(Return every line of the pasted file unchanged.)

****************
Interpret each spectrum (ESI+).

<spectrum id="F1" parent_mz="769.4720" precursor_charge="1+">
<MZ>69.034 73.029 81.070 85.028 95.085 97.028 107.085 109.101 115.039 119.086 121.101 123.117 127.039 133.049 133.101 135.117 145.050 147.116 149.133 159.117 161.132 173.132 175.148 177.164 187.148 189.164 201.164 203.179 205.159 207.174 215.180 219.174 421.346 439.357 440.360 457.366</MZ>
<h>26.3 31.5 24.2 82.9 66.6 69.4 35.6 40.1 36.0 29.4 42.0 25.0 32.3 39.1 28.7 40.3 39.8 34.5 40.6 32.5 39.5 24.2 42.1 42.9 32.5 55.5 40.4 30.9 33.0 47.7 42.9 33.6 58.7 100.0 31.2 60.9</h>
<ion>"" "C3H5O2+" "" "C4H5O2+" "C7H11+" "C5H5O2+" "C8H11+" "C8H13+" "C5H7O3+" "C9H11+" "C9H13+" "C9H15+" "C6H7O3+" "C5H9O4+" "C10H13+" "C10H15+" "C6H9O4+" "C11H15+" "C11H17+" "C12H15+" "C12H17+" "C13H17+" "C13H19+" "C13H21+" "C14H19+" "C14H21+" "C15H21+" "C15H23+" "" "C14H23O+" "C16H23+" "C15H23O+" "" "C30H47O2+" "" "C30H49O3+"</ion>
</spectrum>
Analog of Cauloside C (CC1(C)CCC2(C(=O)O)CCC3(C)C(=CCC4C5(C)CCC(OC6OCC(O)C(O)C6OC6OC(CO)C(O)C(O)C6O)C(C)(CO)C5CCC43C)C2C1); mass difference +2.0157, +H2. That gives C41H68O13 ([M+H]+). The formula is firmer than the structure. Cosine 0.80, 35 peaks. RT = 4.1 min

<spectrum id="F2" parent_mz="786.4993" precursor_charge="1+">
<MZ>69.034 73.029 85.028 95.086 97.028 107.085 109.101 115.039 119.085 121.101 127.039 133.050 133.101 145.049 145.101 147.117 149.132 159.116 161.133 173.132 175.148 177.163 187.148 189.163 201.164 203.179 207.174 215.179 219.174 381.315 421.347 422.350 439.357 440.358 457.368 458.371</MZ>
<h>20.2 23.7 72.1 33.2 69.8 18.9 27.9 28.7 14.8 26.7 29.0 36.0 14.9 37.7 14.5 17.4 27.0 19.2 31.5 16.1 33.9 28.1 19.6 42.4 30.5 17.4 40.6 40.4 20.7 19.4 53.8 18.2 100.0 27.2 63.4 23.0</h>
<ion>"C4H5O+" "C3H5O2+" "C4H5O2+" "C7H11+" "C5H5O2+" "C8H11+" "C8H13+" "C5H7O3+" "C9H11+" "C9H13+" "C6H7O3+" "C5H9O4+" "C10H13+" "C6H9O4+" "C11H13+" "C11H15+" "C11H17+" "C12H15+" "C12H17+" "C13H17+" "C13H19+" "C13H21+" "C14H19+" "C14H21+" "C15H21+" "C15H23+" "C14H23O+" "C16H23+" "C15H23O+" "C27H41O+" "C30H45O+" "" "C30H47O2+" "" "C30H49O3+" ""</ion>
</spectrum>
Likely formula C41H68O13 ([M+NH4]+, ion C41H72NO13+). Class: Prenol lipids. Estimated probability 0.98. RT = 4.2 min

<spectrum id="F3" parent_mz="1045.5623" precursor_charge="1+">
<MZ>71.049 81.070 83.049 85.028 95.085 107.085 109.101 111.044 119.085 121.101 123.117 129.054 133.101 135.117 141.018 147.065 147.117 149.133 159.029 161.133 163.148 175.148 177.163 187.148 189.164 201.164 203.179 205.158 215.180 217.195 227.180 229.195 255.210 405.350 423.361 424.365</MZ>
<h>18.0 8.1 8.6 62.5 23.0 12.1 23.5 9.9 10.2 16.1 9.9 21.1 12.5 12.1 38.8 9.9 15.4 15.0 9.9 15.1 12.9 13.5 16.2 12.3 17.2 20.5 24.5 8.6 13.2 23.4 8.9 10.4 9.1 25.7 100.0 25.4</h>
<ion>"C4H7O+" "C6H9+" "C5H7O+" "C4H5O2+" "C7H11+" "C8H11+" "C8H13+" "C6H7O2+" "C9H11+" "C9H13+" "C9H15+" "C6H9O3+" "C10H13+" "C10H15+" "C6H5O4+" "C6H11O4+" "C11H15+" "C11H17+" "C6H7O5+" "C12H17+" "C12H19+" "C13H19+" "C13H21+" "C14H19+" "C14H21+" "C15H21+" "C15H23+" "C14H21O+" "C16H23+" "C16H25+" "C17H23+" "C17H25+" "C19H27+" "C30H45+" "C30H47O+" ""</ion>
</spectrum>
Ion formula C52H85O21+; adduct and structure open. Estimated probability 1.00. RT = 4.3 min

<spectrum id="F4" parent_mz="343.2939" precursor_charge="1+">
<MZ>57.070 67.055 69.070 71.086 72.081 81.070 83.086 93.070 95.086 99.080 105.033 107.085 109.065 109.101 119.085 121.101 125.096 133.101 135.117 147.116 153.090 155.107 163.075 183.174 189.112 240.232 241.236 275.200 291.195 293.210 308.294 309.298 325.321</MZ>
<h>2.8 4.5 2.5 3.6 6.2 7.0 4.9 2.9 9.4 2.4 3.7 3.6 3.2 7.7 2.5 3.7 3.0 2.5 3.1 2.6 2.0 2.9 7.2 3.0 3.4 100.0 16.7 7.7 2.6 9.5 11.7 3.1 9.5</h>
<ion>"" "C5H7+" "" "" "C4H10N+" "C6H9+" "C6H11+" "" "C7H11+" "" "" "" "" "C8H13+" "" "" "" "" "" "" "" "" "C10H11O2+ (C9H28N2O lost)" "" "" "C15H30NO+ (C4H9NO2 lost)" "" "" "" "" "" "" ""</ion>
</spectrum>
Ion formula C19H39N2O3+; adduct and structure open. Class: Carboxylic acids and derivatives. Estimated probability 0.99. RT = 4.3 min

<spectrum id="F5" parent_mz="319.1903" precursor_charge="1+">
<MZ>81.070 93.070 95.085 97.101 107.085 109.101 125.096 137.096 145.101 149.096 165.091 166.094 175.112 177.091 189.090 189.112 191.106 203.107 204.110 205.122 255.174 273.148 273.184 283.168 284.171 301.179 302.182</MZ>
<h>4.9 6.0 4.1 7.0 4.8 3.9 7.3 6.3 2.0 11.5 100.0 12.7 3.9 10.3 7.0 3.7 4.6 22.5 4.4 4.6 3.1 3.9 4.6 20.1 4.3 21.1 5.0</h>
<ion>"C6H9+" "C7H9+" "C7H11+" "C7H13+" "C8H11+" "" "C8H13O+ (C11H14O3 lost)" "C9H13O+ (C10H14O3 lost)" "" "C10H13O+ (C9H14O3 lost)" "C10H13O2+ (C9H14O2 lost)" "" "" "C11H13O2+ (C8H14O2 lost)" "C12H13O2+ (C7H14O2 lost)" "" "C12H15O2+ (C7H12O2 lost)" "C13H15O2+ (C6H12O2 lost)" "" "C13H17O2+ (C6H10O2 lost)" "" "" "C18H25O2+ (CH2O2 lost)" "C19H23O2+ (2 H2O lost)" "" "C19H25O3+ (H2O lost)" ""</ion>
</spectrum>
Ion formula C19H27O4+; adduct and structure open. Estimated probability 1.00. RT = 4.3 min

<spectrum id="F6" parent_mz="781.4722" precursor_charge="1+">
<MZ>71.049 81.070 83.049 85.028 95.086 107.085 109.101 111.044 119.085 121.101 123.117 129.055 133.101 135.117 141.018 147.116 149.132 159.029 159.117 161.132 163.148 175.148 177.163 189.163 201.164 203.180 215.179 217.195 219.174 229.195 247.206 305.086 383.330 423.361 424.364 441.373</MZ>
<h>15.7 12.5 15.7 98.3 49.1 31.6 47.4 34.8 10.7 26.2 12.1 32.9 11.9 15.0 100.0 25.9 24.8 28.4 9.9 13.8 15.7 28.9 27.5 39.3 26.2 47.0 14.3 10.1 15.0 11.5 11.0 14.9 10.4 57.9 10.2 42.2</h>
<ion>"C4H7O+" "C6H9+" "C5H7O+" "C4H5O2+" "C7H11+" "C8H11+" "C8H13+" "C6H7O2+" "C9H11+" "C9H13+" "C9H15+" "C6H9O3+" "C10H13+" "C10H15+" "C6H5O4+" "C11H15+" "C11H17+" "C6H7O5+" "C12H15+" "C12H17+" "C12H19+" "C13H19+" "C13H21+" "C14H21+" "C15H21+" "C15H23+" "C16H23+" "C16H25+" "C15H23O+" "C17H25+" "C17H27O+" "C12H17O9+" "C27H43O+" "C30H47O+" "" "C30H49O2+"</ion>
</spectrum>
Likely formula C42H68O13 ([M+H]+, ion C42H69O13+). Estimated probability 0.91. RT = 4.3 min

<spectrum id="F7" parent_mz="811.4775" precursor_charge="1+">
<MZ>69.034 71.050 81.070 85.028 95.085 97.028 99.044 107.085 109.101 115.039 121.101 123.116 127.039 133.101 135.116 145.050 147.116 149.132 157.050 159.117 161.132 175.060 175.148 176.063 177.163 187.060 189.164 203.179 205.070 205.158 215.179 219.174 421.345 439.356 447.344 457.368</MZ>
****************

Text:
Interpret each spectrum (ESI+).

<spectrum id="F1" parent_mz="769.4720" precursor_charge="1+">
<MZ>69.034 73.029 81.070 85.028 95.085 97.028 107.085 109.101 115.039 119.086 121.101 123.117 127.039 133.049 133.101 135.117 145.050 147.116 149.133 159.117 161.132 173.132 175.148 177.164 187.148 189.164 201.164 203.179 205.159 207.174 215.180 219.174 421.346 439.357 440.360 457.366</MZ>
<h>26.3 31.5 24.2 82.9 66.6 69.4 35.6 40.1 36.0 29.4 42.0 25.0 32.3 39.1 28.7 40.3 39.8 34.5 40.6 32.5 39.5 24.2 42.1 42.9 32.5 55.5 40.4 30.9 33.0 47.7 42.9 33.6 58.7 100.0 31.2 60.9</h>
<ion>"" "C3H5O2+" "" "C4H5O2+" "C7H11+" "C5H5O2+" "C8H11+" "C8H13+" "C5H7O3+" "C9H11+" "C9H13+" "C9H15+" "C6H7O3+" "C5H9O4+" "C10H13+" "C10H15+" "C6H9O4+" "C11H15+" "C11H17+" "C12H15+" "C12H17+" "C13H17+" "C13H19+" "C13H21+" "C14H19+" "C14H21+" "C15H21+" "C15H23+" "" "C14H23O+" "C16H23+" "C15H23O+" "" "C30H47O2+" "" "C30H49O3+"</ion>
</spectrum>
Analog of Cauloside C (CC1(C)CCC2(C(=O)O)CCC3(C)C(=CCC4C5(C)CCC(OC6OCC(O)C(O)C6OC6OC(CO)C(O)C(O)C6O)C(C)(CO)C5CCC43C)C2C1); mass difference +2.0157, +H2. That gives C41H68O13 ([M+H]+). The formula is firmer than the structure. Cosine 0.80, 35 peaks. RT = 4.1 min

<spectrum id="F2" parent_mz="786.4993" precursor_charge="1+">
<MZ>69.034 73.029 85.028 95.086 97.028 107.085 109.101 115.039 119.085 121.101 127.039 133.050 133.101 145.049 145.101 147.117 149.132 159.116 161.133 173.132 175.148 177.163 187.148 189.163 201.164 203.179 207.174 215.179 219.174 381.315 421.347 422.350 439.357 440.358 457.368 458.371</MZ>
<h>20.2 23.7 72.1 33.2 69.8 18.9 27.9 28.7 14.8 26.7 29.0 36.0 14.9 37.7 14.5 17.4 27.0 19.2 31.5 16.1 33.9 28.1 19.6 42.4 30.5 17.4 40.6 40.4 20.7 19.4 53.8 18.2 100.0 27.2 63.4 23.0</h>
<ion>"C4H5O+" "C3H5O2+" "C4H5O2+" "C7H11+" "C5H5O2+" "C8H11+" "C8H13+" "C5H7O3+" "C9H11+" "C9H13+" "C6H7O3+" "C5H9O4+" "C10H13+" "C6H9O4+" "C11H13+" "C11H15+" "C11H17+" "C12H15+" "C12H17+" "C13H17+" "C13H19+" "C13H21+" "C14H19+" "C14H21+" "C15H21+" "C15H23+" "C14H23O+" "C16H23+" "C15H23O+" "C27H41O+" "C30H45O+" "" "C30H47O2+" "" "C30H49O3+" ""</ion>
</spectrum>
Likely formula C41H68O13 ([M+NH4]+, ion C41H72NO13+). Class: Prenol lipids. Estimated probability 0.98. RT = 4.2 min

<spectrum id="F3" parent_mz="1045.5623" precursor_charge="1+">
<MZ>71.049 81.070 83.049 85.028 95.085 107.085 109.101 111.044 119.085 121.101 123.117 129.054 133.101 135.117 141.018 147.065 147.117 149.133 159.029 161.133 163.148 175.148 177.163 187.148 189.164 201.164 203.179 205.158 215.180 217.195 227.180 229.195 255.210 405.350 423.361 424.365</MZ>
<h>18.0 8.1 8.6 62.5 23.0 12.1 23.5 9.9 10.2 16.1 9.9 21.1 12.5 12.1 38.8 9.9 15.4 15.0 9.9 15.1 12.9 13.5 16.2 12.3 17.2 20.5 24.5 8.6 13.2 23.4 8.9 10.4 9.1 25.7 100.0 25.4</h>
<ion>"C4H7O+" "C6H9+" "C5H7O+" "C4H5O2+" "C7H11+" "C8H11+" "C8H13+" "C6H7O2+" "C9H11+" "C9H13+" "C9H15+" "C6H9O3+" "C10H13+" "C10H15+" "C6H5O4+" "C6H11O4+" "C11H15+" "C11H17+" "C6H7O5+" "C12H17+" "C12H19+" "C13H19+" "C13H21+" "C14H19+" "C14H21+" "C15H21+" "C15H23+" "C14H21O+" "C16H23+" "C16H25+" "C17H23+" "C17H25+" "C19H27+" "C30H45+" "C30H47O+" ""</ion>
</spectrum>
Ion formula C52H85O21+; adduct and structure open. Estimated probability 1.00. RT = 4.3 min

<spectrum id="F4" parent_mz="343.2939" precursor_charge="1+">
<MZ>57.070 67.055 69.070 71.086 72.081 81.070 83.086 93.070 95.086 99.080 105.033 107.085 109.065 109.101 119.085 121.101 125.096 133.101 135.117 147.116 153.090 155.107 163.075 183.174 189.112 240.232 241.236 275.200 291.195 293.210 308.294 309.298 325.321</MZ>
<h>2.8 4.5 2.5 3.6 6.2 7.0 4.9 2.9 9.4 2.4 3.7 3.6 3.2 7.7 2.5 3.7 3.0 2.5 3.1 2.6 2.0 2.9 7.2 3.0 3.4 100.0 16.7 7.7 2.6 9.5 11.7 3.1 9.5</h>
<ion>"" "C5H7+" "" "" "C4H10N+" "C6H9+" "C6H11+" "" "C7H11+" "" "" "" "" "C8H13+" "" "" "" "" "" "" "" "" "C10H11O2+ (C9H28N2O lost)" "" "" "C15H30NO+ (C4H9NO2 lost)" "" "" "" "" "" "" ""</ion>
</spectrum>
Ion formula C19H39N2O3+; adduct and structure open. Class: Carboxylic acids and derivatives. Estimated probability 0.99. RT = 4.3 min

<spectrum id="F5" parent_mz="319.1903" precursor_charge="1+">
<MZ>81.070 93.070 95.085 97.101 107.085 109.101 125.096 137.096 145.101 149.096 165.091 166.094 175.112 177.091 189.090 189.112 191.106 203.107 204.110 205.122 255.174 273.148 273.184 283.168 284.171 301.179 302.182</MZ>
<h>4.9 6.0 4.1 7.0 4.8 3.9 7.3 6.3 2.0 11.5 100.0 12.7 3.9 10.3 7.0 3.7 4.6 22.5 4.4 4.6 3.1 3.9 4.6 20.1 4.3 21.1 5.0</h>
<ion>"C6H9+" "C7H9+" "C7H11+" "C7H13+" "C8H11+" "" "C8H13O+ (C11H14O3 lost)" "C9H13O+ (C10H14O3 lost)" "" "C10H13O+ (C9H14O3 lost)" "C10H13O2+ (C9H14O2 lost)" "" "" "C11H13O2+ (C8H14O2 lost)" "C12H13O2+ (C7H14O2 lost)" "" "C12H15O2+ (C7H12O2 lost)" "C13H15O2+ (C6H12O2 lost)" "" "C13H17O2+ (C6H10O2 lost)" "" "" "C18H25O2+ (CH2O2 lost)" "C19H23O2+ (2 H2O lost)" "" "C19H25O3+ (H2O lost)" ""</ion>
</spectrum>
Ion formula C19H27O4+; adduct and structure open. Estimated probability 1.00. RT = 4.3 min

<spectrum id="F6" parent_mz="781.4722" precursor_charge="1+">
<MZ>71.049 81.070 83.049 85.028 95.086 107.085 109.101 111.044 119.085 121.101 123.117 129.055 133.101 135.117 141.018 147.116 149.132 159.029 159.117 161.132 163.148 175.148 177.163 189.163 201.164 203.180 215.179 217.195 219.174 229.195 247.206 305.086 383.330 423.361 424.364 441.373</MZ>
<h>15.7 12.5 15.7 98.3 49.1 31.6 47.4 34.8 10.7 26.2 12.1 32.9 11.9 15.0 100.0 25.9 24.8 28.4 9.9 13.8 15.7 28.9 27.5 39.3 26.2 47.0 14.3 10.1 15.0 11.5 11.0 14.9 10.4 57.9 10.2 42.2</h>
<ion>"C4H7O+" "C6H9+" "C5H7O+" "C4H5O2+" "C7H11+" "C8H11+" "C8H13+" "C6H7O2+" "C9H11+" "C9H13+" "C9H15+" "C6H9O3+" "C10H13+" "C10H15+" "C6H5O4+" "C11H15+" "C11H17+" "C6H7O5+" "C12H15+" "C12H17+" "C12H19+" "C13H19+" "C13H21+" "C14H21+" "C15H21+" "C15H23+" "C16H23+" "C16H25+" "C15H23O+" "C17H25+" "C17H27O+" "C12H17O9+" "C27H43O+" "C30H47O+" "" "C30H49O2+"</ion>
</spectrum>
Likely formula C42H68O13 ([M+H]+, ion C42H69O13+). Estimated probability 0.91. RT = 4.3 min

<spectrum id="F7" parent_mz="811.4775" precursor_charge="1+">
<MZ>69.034 71.050 81.070 85.028 95.085 97.028 99.044 107.085 109.101 115.039 121.101 123.116 127.039 133.101 135.116 145.050 147.116 149.132 157.050 159.117 161.132 175.060 175.148 176.063 177.163 187.060 189.164 203.179 205.070 205.158 215.179 219.174 421.345 439.356 447.344 457.368</MZ>